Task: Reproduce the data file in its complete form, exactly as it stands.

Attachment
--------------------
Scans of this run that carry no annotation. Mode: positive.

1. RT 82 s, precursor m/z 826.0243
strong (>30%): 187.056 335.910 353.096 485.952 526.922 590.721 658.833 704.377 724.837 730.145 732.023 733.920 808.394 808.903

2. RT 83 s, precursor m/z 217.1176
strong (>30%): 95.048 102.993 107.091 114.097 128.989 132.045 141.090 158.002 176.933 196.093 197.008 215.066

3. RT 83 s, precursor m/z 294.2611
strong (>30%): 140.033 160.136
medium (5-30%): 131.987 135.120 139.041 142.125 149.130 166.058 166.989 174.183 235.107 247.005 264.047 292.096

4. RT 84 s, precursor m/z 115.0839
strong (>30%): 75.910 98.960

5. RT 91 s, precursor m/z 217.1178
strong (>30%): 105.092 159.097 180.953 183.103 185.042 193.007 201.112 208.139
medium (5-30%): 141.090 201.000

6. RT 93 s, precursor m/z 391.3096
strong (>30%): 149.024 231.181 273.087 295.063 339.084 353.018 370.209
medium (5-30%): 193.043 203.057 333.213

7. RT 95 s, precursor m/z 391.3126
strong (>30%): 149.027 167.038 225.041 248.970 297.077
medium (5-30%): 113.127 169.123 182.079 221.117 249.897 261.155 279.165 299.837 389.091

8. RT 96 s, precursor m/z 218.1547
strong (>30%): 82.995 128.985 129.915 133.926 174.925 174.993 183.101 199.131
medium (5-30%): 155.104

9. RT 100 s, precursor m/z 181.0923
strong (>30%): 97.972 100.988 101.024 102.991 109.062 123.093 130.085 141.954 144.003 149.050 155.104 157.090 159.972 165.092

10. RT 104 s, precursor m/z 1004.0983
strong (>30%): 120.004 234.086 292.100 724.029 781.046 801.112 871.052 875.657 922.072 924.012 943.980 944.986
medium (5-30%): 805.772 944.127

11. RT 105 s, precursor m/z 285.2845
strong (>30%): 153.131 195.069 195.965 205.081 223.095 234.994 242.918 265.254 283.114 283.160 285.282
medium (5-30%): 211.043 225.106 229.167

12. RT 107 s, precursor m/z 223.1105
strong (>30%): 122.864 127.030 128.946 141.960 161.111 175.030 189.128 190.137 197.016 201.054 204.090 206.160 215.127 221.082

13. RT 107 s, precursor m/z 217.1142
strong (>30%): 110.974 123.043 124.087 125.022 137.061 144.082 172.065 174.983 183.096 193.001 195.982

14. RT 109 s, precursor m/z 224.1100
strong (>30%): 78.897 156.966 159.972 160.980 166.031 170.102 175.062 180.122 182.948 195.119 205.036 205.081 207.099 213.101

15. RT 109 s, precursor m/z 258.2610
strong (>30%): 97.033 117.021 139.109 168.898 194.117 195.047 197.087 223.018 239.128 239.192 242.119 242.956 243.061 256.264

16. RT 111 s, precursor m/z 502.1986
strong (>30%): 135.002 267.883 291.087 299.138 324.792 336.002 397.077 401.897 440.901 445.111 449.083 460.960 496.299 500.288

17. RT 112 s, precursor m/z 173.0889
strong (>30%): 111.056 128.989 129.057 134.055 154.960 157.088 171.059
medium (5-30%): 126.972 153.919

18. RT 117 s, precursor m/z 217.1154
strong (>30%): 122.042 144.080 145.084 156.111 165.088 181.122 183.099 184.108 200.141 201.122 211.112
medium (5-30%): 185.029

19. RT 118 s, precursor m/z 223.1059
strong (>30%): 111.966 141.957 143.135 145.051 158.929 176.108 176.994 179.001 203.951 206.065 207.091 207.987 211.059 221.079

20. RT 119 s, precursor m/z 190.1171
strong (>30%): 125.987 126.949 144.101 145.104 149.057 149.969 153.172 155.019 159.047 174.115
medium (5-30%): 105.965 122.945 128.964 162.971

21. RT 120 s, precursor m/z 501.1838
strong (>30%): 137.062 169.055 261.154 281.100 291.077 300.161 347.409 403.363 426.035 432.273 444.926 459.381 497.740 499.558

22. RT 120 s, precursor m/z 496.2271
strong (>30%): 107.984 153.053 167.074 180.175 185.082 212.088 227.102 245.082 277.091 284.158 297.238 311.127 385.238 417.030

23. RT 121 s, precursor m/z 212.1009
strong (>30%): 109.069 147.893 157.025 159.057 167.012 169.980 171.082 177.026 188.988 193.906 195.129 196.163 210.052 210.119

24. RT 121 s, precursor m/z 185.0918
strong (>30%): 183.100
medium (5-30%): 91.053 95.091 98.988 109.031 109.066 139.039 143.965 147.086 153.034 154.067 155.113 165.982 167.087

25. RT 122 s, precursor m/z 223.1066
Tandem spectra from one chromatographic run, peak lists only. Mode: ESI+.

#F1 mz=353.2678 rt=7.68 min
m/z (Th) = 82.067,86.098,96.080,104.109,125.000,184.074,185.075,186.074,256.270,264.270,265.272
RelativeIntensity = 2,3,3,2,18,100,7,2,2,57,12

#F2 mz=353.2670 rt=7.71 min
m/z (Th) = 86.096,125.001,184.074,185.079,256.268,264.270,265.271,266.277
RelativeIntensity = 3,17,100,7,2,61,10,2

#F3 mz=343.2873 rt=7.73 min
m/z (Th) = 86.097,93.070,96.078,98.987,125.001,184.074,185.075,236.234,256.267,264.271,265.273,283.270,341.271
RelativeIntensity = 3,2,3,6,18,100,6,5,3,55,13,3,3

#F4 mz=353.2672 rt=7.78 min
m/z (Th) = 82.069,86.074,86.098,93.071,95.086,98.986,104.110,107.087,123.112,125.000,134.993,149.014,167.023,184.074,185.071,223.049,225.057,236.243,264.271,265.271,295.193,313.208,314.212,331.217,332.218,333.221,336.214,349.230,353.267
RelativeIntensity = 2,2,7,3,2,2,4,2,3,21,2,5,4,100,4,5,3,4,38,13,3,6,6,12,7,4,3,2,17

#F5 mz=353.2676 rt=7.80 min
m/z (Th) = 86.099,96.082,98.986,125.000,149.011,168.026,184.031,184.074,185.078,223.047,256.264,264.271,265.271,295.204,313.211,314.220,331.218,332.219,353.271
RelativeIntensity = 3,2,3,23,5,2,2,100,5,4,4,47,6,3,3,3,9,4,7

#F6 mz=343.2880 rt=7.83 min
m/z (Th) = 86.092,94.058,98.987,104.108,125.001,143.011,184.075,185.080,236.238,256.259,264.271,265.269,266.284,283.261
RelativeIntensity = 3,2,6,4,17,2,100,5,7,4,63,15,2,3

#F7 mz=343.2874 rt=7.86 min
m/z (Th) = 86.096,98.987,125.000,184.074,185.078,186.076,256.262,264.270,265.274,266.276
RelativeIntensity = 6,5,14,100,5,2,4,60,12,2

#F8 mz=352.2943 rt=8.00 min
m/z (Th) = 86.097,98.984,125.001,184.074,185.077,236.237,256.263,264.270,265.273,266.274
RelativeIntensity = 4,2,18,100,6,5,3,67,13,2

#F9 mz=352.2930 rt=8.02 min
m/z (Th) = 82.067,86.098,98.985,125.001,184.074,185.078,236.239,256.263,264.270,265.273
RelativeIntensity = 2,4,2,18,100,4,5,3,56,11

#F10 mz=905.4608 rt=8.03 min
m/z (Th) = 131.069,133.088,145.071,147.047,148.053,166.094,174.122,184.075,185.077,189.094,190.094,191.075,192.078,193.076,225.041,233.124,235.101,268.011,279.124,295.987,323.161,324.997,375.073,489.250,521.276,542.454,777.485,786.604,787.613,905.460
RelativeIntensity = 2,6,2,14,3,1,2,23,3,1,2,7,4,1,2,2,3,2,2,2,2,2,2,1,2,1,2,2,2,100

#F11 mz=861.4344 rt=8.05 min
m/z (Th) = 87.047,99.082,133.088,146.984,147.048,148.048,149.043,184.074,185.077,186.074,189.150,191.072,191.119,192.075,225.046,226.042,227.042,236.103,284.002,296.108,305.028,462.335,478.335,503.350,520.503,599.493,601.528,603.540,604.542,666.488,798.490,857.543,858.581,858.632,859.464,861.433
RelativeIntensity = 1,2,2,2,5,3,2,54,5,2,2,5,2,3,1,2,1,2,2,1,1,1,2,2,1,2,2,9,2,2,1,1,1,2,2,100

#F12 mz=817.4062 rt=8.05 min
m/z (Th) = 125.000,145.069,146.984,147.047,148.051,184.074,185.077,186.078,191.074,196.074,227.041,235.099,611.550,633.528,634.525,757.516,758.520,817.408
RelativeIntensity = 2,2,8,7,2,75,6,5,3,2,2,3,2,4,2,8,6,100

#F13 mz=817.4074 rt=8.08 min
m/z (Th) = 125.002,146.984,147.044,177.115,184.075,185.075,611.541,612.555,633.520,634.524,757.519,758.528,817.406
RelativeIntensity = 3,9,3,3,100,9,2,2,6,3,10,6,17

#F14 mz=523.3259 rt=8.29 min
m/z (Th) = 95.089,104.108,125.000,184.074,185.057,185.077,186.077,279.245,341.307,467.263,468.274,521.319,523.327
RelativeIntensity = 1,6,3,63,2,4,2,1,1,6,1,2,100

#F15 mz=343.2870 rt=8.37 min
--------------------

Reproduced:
Scans of this run that carry no annotation. Mode: positive.

1. RT 82 s, precursor m/z 826.0243
strong (>30%): 187.056 335.910 353.096 485.952 526.922 590.721 658.833 704.377 724.837 730.145 732.023 733.920 808.394 808.903

2. RT 83 s, precursor m/z 217.1176
strong (>30%): 95.048 102.993 107.091 114.097 128.989 132.045 141.090 158.002 176.933 196.093 197.008 215.066

3. RT 83 s, precursor m/z 294.2611
strong (>30%): 140.033 160.136
medium (5-30%): 131.987 135.120 139.041 142.125 149.130 166.058 166.989 174.183 235.107 247.005 264.047 292.096

4. RT 84 s, precursor m/z 115.0839
strong (>30%): 75.910 98.960

5. RT 91 s, precursor m/z 217.1178
strong (>30%): 105.092 159.097 180.953 183.103 185.042 193.007 201.112 208.139
medium (5-30%): 141.090 201.000

6. RT 93 s, precursor m/z 391.3096
strong (>30%): 149.024 231.181 273.087 295.063 339.084 353.018 370.209
medium (5-30%): 193.043 203.057 333.213

7. RT 95 s, precursor m/z 391.3126
strong (>30%): 149.027 167.038 225.041 248.970 297.077
medium (5-30%): 113.127 169.123 182.079 221.117 249.897 261.155 279.165 299.837 389.091

8. RT 96 s, precursor m/z 218.1547
strong (>30%): 82.995 128.985 129.915 133.926 174.925 174.993 183.101 199.131
medium (5-30%): 155.104

9. RT 100 s, precursor m/z 181.0923
strong (>30%): 97.972 100.988 101.024 102.991 109.062 123.093 130.085 141.954 144.003 149.050 155.104 157.090 159.972 165.092

10. RT 104 s, precursor m/z 1004.0983
strong (>30%): 120.004 234.086 292.100 724.029 781.046 801.112 871.052 875.657 922.072 924.012 943.980 944.986
medium (5-30%): 805.772 944.127

11. RT 105 s, precursor m/z 285.2845
strong (>30%): 153.131 195.069 195.965 205.081 223.095 234.994 242.918 265.254 283.114 283.160 285.282
medium (5-30%): 211.043 225.106 229.167

12. RT 107 s, precursor m/z 223.1105
strong (>30%): 122.864 127.030 128.946 141.960 161.111 175.030 189.128 190.137 197.016 201.054 204.090 206.160 215.127 221.082

13. RT 107 s, precursor m/z 217.1142
strong (>30%): 110.974 123.043 124.087 125.022 137.061 144.082 172.065 174.983 183.096 193.001 195.982

14. RT 109 s, precursor m/z 224.1100
strong (>30%): 78.897 156.966 159.972 160.980 166.031 170.102 175.062 180.122 182.948 195.119 205.036 205.081 207.099 213.101

15. RT 109 s, precursor m/z 258.2610
strong (>30%): 97.033 117.021 139.109 168.898 194.117 195.047 197.087 223.018 239.128 239.192 242.119 242.956 243.061 256.264

16. RT 111 s, precursor m/z 502.1986
strong (>30%): 135.002 267.883 291.087 299.138 324.792 336.002 397.077 401.897 440.901 445.111 449.083 460.960 496.299 500.288

17. RT 112 s, precursor m/z 173.0889
strong (>30%): 111.056 128.989 129.057 134.055 154.960 157.088 171.059
medium (5-30%): 126.972 153.919

18. RT 117 s, precursor m/z 217.1154
strong (>30%): 122.042 144.080 145.084 156.111 165.088 181.122 183.099 184.108 200.141 201.122 211.112
medium (5-30%): 185.029

19. RT 118 s, precursor m/z 223.1059
strong (>30%): 111.966 141.957 143.135 145.051 158.929 176.108 176.994 179.001 203.951 206.065 207.091 207.987 211.059 221.079

20. RT 119 s, precursor m/z 190.1171
strong (>30%): 125.987 126.949 144.101 145.104 149.057 149.969 153.172 155.019 159.047 174.115
medium (5-30%): 105.965 122.945 128.964 162.971

21. RT 120 s, precursor m/z 501.1838
strong (>30%): 137.062 169.055 261.154 281.100 291.077 300.161 347.409 403.363 426.035 432.273 444.926 459.381 497.740 499.558

22. RT 120 s, precursor m/z 496.2271
strong (>30%): 107.984 153.053 167.074 180.175 185.082 212.088 227.102 245.082 277.091 284.158 297.238 311.127 385.238 417.030

23. RT 121 s, precursor m/z 212.1009
strong (>30%): 109.069 147.893 157.025 159.057 167.012 169.980 171.082 177.026 188.988 193.906 195.129 196.163 210.052 210.119

24. RT 121 s, precursor m/z 185.0918
strong (>30%): 183.100
medium (5-30%): 91.053 95.091 98.988 109.031 109.066 139.039 143.965 147.086 153.034 154.067 155.113 165.982 167.087

25. RT 122 s, precursor m/z 223.1066
Tandem spectra from one chromatographic run, peak lists only. Mode: ESI+.

#F1 mz=353.2678 rt=7.68 min
m/z (Th) = 82.067,86.098,96.080,104.109,125.000,184.074,185.075,186.074,256.270,264.270,265.272
RelativeIntensity = 2,3,3,2,18,100,7,2,2,57,12

#F2 mz=353.2670 rt=7.71 min
m/z (Th) = 86.096,125.001,184.074,185.079,256.268,264.270,265.271,266.277
RelativeIntensity = 3,17,100,7,2,61,10,2

#F3 mz=343.2873 rt=7.73 min
m/z (Th) = 86.097,93.070,96.078,98.987,125.001,184.074,185.075,236.234,256.267,264.271,265.273,283.270,341.271
RelativeIntensity = 3,2,3,6,18,100,6,5,3,55,13,3,3

#F4 mz=353.2672 rt=7.78 min
m/z (Th) = 82.069,86.074,86.098,93.071,95.086,98.986,104.110,107.087,123.112,125.000,134.993,149.014,167.023,184.074,185.071,223.049,225.057,236.243,264.271,265.271,295.193,313.208,314.212,331.217,332.218,333.221,336.214,349.230,353.267
RelativeIntensity = 2,2,7,3,2,2,4,2,3,21,2,5,4,100,4,5,3,4,38,13,3,6,6,12,7,4,3,2,17

#F5 mz=353.2676 rt=7.80 min
m/z (Th) = 86.099,96.082,98.986,125.000,149.011,168.026,184.031,184.074,185.078,223.047,256.264,264.271,265.271,295.204,313.211,314.220,331.218,332.219,353.271
RelativeIntensity = 3,2,3,23,5,2,2,100,5,4,4,47,6,3,3,3,9,4,7

#F6 mz=343.2880 rt=7.83 min
m/z (Th) = 86.092,94.058,98.987,104.108,125.001,143.011,184.075,185.080,236.238,256.259,264.271,265.269,266.284,283.261
RelativeIntensity = 3,2,6,4,17,2,100,5,7,4,63,15,2,3

#F7 mz=343.2874 rt=7.86 min
m/z (Th) = 86.096,98.987,125.000,184.074,185.078,186.076,256.262,264.270,265.274,266.276
RelativeIntensity = 6,5,14,100,5,2,4,60,12,2

#F8 mz=352.2943 rt=8.00 min
m/z (Th) = 86.097,98.984,125.001,184.074,185.077,236.237,256.263,264.270,265.273,266.274
RelativeIntensity = 4,2,18,100,6,5,3,67,13,2

#F9 mz=352.2930 rt=8.02 min
m/z (Th) = 82.067,86.098,98.985,125.001,184.074,185.078,236.239,256.263,264.270,265.273
RelativeIntensity = 2,4,2,18,100,4,5,3,56,11

#F10 mz=905.4608 rt=8.03 min
m/z (Th) = 131.069,133.088,145.071,147.047,148.053,166.094,174.122,184.075,185.077,189.094,190.094,191.075,192.078,193.076,225.041,233.124,235.101,268.011,279.124,295.987,323.161,324.997,375.073,489.250,521.276,542.454,777.485,786.604,787.613,905.460
RelativeIntensity = 2,6,2,14,3,1,2,23,3,1,2,7,4,1,2,2,3,2,2,2,2,2,2,1,2,1,2,2,2,100

#F11 mz=861.4344 rt=8.05 min
m/z (Th) = 87.047,99.082,133.088,146.984,147.048,148.048,149.043,184.074,185.077,186.074,189.150,191.072,191.119,192.075,225.046,226.042,227.042,236.103,284.002,296.108,305.028,462.335,478.335,503.350,520.503,599.493,601.528,603.540,604.542,666.488,798.490,857.543,858.581,858.632,859.464,861.433
RelativeIntensity = 1,2,2,2,5,3,2,54,5,2,2,5,2,3,1,2,1,2,2,1,1,1,2,2,1,2,2,9,2,2,1,1,1,2,2,100

#F12 mz=817.4062 rt=8.05 min
m/z (Th) = 125.000,145.069,146.984,147.047,148.051,184.074,185.077,186.078,191.074,196.074,227.041,235.099,611.550,633.528,634.525,757.516,758.520,817.408
RelativeIntensity = 2,2,8,7,2,75,6,5,3,2,2,3,2,4,2,8,6,100

#F13 mz=817.4074 rt=8.08 min
m/z (Th) = 125.002,146.984,147.044,177.115,184.075,185.075,611.541,612.555,633.520,634.524,757.519,758.528,817.406
RelativeIntensity = 3,9,3,3,100,9,2,2,6,3,10,6,17

#F14 mz=523.3259 rt=8.29 min
m/z (Th) = 95.089,104.108,125.000,184.074,185.057,185.077,186.077,279.245,341.307,467.263,468.274,521.319,523.327
RelativeIntensity = 1,6,3,63,2,4,2,1,1,6,1,2,100

#F15 mz=343.2870 rt=8.37 min